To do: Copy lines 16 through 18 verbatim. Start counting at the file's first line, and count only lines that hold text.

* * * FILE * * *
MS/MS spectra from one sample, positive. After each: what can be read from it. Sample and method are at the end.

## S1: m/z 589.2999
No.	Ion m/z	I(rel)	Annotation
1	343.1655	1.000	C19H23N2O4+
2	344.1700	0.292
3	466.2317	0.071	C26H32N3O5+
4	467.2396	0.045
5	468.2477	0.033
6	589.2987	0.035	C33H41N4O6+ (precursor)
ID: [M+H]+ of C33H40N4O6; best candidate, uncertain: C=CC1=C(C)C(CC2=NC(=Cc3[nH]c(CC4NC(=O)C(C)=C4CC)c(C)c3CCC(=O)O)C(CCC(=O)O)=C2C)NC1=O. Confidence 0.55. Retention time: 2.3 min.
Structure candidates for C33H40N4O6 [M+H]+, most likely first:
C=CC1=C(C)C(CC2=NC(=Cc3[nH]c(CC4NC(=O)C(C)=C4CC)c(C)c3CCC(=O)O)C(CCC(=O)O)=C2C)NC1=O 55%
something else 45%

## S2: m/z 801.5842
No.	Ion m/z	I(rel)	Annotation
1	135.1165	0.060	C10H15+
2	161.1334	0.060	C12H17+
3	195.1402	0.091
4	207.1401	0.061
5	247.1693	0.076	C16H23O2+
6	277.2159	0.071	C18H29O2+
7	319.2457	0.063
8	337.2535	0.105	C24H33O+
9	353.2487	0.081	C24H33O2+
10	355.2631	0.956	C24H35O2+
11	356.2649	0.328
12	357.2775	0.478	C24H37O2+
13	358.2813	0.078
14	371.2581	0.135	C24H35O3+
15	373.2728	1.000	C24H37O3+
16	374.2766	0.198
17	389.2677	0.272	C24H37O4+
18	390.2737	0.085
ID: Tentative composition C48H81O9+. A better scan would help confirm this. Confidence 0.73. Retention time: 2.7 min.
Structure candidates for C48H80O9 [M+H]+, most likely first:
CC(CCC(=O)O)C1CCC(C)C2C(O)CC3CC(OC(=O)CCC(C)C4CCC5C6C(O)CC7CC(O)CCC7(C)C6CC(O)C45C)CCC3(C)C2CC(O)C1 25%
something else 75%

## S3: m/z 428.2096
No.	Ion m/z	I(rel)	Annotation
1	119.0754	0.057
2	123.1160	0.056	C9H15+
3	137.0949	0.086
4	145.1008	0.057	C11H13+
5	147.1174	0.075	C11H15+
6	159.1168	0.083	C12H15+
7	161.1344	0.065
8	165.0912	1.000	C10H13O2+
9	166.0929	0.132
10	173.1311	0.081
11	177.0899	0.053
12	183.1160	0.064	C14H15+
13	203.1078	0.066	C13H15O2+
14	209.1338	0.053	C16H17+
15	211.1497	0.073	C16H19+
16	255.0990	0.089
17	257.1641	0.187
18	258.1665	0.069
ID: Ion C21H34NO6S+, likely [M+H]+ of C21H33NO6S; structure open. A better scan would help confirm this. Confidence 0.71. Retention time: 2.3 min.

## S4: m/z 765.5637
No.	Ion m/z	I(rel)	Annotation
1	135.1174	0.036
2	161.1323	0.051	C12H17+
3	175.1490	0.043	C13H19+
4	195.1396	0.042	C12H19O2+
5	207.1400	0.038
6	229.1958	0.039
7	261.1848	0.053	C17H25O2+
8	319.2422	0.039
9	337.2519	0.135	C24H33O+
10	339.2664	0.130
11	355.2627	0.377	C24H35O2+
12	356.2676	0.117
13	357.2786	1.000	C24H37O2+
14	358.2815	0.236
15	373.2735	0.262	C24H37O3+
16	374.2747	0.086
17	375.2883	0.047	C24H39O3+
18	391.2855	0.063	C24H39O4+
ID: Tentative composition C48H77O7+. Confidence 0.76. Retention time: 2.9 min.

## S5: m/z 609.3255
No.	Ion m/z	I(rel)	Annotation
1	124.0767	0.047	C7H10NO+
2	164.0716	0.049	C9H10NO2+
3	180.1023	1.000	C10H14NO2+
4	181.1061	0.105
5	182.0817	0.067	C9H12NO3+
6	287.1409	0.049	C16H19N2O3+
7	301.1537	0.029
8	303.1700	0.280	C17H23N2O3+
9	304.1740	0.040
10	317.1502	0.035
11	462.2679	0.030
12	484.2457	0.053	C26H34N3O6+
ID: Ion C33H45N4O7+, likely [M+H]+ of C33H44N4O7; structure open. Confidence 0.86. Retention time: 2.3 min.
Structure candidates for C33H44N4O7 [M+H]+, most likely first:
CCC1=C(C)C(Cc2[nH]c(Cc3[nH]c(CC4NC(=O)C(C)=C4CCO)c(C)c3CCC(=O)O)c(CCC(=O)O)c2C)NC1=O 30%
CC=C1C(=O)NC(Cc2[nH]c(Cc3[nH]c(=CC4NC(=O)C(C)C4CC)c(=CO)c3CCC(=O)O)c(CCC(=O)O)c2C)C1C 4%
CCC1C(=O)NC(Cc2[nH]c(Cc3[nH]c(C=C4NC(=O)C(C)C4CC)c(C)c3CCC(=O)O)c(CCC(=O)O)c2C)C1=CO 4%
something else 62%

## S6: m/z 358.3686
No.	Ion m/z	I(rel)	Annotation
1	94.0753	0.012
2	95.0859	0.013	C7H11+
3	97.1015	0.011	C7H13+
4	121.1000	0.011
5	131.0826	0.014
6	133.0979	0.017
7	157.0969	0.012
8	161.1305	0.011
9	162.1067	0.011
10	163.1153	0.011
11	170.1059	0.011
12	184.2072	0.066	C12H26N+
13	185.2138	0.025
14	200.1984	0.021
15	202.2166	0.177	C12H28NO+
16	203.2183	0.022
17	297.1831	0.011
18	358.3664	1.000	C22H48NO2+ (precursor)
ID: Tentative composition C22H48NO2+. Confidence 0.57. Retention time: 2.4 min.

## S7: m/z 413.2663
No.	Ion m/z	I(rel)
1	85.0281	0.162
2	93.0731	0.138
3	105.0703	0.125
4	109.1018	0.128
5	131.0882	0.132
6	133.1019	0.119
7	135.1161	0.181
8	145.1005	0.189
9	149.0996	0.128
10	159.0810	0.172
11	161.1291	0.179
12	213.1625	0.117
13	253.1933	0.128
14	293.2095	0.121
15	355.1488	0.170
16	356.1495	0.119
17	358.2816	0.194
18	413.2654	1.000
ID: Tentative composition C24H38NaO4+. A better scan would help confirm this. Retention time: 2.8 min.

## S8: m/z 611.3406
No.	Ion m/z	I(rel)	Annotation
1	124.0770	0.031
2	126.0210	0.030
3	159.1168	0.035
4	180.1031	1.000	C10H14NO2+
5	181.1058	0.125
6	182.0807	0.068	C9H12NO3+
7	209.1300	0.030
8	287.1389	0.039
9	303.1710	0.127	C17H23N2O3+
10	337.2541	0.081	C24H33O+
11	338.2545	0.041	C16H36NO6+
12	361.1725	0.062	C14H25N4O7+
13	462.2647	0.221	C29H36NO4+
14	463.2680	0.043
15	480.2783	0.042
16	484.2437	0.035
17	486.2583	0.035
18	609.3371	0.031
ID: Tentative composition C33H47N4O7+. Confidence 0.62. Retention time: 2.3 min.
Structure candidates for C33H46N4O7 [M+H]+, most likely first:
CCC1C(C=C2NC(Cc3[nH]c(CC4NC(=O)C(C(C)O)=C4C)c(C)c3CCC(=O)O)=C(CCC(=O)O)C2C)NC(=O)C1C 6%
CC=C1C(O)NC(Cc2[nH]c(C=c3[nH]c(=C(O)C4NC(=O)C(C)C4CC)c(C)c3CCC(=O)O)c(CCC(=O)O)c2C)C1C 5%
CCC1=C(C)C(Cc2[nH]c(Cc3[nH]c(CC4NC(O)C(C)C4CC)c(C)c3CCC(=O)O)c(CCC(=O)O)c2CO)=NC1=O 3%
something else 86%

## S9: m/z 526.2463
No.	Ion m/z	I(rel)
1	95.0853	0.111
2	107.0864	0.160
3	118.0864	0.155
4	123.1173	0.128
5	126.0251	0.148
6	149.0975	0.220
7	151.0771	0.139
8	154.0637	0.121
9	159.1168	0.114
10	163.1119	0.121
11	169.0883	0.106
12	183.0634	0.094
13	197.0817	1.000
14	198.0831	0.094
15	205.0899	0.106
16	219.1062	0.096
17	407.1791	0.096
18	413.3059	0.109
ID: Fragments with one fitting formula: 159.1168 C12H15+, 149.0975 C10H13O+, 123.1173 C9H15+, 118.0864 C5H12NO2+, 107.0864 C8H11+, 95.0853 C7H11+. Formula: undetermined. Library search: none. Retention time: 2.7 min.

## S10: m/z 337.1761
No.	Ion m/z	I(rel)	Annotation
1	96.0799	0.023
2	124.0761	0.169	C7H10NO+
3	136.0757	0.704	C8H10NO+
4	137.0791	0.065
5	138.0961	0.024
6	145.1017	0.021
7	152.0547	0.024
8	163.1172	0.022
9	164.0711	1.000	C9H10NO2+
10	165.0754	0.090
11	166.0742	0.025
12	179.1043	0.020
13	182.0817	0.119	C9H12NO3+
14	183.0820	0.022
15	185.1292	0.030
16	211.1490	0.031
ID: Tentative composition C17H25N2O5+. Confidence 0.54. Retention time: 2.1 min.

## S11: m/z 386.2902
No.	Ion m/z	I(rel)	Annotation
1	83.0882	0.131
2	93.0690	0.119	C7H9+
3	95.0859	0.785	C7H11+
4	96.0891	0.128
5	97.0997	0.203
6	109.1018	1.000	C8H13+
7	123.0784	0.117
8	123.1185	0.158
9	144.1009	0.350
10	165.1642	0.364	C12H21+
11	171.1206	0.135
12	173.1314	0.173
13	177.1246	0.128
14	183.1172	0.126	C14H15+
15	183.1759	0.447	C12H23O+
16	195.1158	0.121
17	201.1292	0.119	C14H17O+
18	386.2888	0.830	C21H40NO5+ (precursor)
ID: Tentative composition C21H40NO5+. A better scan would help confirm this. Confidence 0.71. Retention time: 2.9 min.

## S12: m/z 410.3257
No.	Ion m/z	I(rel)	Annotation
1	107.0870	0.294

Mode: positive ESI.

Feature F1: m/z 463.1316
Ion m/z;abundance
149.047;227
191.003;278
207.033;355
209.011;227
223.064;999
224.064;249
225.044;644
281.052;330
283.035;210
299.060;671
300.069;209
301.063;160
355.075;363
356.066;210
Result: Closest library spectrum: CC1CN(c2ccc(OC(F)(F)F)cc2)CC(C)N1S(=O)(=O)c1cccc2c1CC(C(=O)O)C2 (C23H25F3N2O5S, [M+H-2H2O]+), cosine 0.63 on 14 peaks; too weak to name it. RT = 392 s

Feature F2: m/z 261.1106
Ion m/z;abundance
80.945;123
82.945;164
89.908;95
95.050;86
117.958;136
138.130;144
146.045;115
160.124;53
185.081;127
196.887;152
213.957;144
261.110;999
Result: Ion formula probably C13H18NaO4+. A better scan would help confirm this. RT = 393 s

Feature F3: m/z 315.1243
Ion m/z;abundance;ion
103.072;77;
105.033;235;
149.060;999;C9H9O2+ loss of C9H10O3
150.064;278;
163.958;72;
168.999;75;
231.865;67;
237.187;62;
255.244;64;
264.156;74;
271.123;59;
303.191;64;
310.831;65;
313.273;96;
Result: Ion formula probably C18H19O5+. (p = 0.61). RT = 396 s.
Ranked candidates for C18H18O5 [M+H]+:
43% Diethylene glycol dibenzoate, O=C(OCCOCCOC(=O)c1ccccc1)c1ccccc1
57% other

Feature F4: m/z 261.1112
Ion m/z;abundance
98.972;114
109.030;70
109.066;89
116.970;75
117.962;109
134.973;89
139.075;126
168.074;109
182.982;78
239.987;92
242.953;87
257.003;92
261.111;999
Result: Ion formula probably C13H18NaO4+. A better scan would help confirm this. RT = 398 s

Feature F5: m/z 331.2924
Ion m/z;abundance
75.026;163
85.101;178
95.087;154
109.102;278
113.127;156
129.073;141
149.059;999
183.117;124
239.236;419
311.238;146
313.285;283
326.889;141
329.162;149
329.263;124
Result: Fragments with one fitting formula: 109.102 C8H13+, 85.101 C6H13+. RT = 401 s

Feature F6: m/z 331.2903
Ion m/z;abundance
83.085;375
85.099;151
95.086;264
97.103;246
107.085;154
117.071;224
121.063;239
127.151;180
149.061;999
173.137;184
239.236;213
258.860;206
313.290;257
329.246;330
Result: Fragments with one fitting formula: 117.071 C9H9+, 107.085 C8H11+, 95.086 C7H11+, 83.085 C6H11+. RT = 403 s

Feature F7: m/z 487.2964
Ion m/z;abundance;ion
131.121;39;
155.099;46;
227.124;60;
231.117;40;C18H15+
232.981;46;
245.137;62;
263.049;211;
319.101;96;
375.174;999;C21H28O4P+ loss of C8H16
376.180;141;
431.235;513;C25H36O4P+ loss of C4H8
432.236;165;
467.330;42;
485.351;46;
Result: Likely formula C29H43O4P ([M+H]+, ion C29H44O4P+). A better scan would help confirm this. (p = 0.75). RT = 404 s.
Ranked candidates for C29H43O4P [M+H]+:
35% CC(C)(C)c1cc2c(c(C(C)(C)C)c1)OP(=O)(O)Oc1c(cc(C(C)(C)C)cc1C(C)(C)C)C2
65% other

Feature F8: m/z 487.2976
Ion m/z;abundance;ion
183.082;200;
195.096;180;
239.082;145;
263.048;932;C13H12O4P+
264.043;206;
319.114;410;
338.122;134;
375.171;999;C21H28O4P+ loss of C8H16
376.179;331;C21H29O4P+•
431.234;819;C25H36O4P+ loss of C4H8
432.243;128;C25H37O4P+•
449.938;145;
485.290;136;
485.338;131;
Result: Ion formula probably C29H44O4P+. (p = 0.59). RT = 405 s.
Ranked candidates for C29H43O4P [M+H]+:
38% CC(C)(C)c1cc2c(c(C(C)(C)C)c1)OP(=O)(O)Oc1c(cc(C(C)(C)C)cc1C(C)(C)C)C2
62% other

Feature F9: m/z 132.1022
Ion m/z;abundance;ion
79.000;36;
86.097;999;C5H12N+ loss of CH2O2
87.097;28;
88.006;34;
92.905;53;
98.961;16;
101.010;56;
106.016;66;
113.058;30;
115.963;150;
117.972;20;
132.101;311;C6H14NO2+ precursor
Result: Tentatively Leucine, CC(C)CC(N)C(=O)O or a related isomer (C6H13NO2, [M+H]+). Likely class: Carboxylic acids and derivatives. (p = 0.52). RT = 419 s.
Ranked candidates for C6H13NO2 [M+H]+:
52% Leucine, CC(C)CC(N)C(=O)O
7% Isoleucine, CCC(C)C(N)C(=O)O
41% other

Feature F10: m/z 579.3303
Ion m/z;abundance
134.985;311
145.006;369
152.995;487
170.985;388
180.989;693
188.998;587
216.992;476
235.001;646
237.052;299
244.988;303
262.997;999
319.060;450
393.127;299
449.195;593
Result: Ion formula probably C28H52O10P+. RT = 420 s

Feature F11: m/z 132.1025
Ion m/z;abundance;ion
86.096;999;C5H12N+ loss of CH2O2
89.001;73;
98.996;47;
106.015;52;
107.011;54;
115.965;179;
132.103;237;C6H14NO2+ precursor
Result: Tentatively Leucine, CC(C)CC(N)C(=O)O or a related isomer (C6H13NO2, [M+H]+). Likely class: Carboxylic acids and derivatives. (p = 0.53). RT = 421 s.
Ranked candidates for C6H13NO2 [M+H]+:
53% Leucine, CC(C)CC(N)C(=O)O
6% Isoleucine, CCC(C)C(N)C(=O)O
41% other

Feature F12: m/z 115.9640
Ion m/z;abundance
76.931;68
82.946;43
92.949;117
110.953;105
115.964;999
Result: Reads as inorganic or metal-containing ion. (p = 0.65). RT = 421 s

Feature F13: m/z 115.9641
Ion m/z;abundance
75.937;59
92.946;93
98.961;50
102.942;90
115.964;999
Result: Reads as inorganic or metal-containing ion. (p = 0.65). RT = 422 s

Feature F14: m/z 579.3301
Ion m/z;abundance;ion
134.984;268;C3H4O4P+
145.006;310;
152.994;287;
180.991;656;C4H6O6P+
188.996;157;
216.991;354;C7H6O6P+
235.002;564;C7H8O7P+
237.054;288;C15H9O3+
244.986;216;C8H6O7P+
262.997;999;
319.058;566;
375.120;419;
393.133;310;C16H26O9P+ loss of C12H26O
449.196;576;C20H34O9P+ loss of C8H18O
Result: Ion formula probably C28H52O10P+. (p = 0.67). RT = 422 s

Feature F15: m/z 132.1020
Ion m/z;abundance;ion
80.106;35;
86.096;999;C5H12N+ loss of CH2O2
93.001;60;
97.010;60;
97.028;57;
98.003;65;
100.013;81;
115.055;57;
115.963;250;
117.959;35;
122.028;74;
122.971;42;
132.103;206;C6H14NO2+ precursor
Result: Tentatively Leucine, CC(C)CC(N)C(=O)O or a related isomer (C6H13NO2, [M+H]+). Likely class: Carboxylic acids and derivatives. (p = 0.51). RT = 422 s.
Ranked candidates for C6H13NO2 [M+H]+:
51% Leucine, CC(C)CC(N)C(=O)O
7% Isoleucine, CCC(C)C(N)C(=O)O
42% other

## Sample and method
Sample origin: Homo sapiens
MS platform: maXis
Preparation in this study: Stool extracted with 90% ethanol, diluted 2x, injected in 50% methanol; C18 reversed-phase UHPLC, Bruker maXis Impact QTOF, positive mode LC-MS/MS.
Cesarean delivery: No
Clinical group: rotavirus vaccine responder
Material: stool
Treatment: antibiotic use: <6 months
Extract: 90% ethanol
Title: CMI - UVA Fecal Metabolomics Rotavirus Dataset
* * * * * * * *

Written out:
1	135.1165	0.060	C10H15+
2	161.1334	0.060	C12H17+
3	195.1402	0.091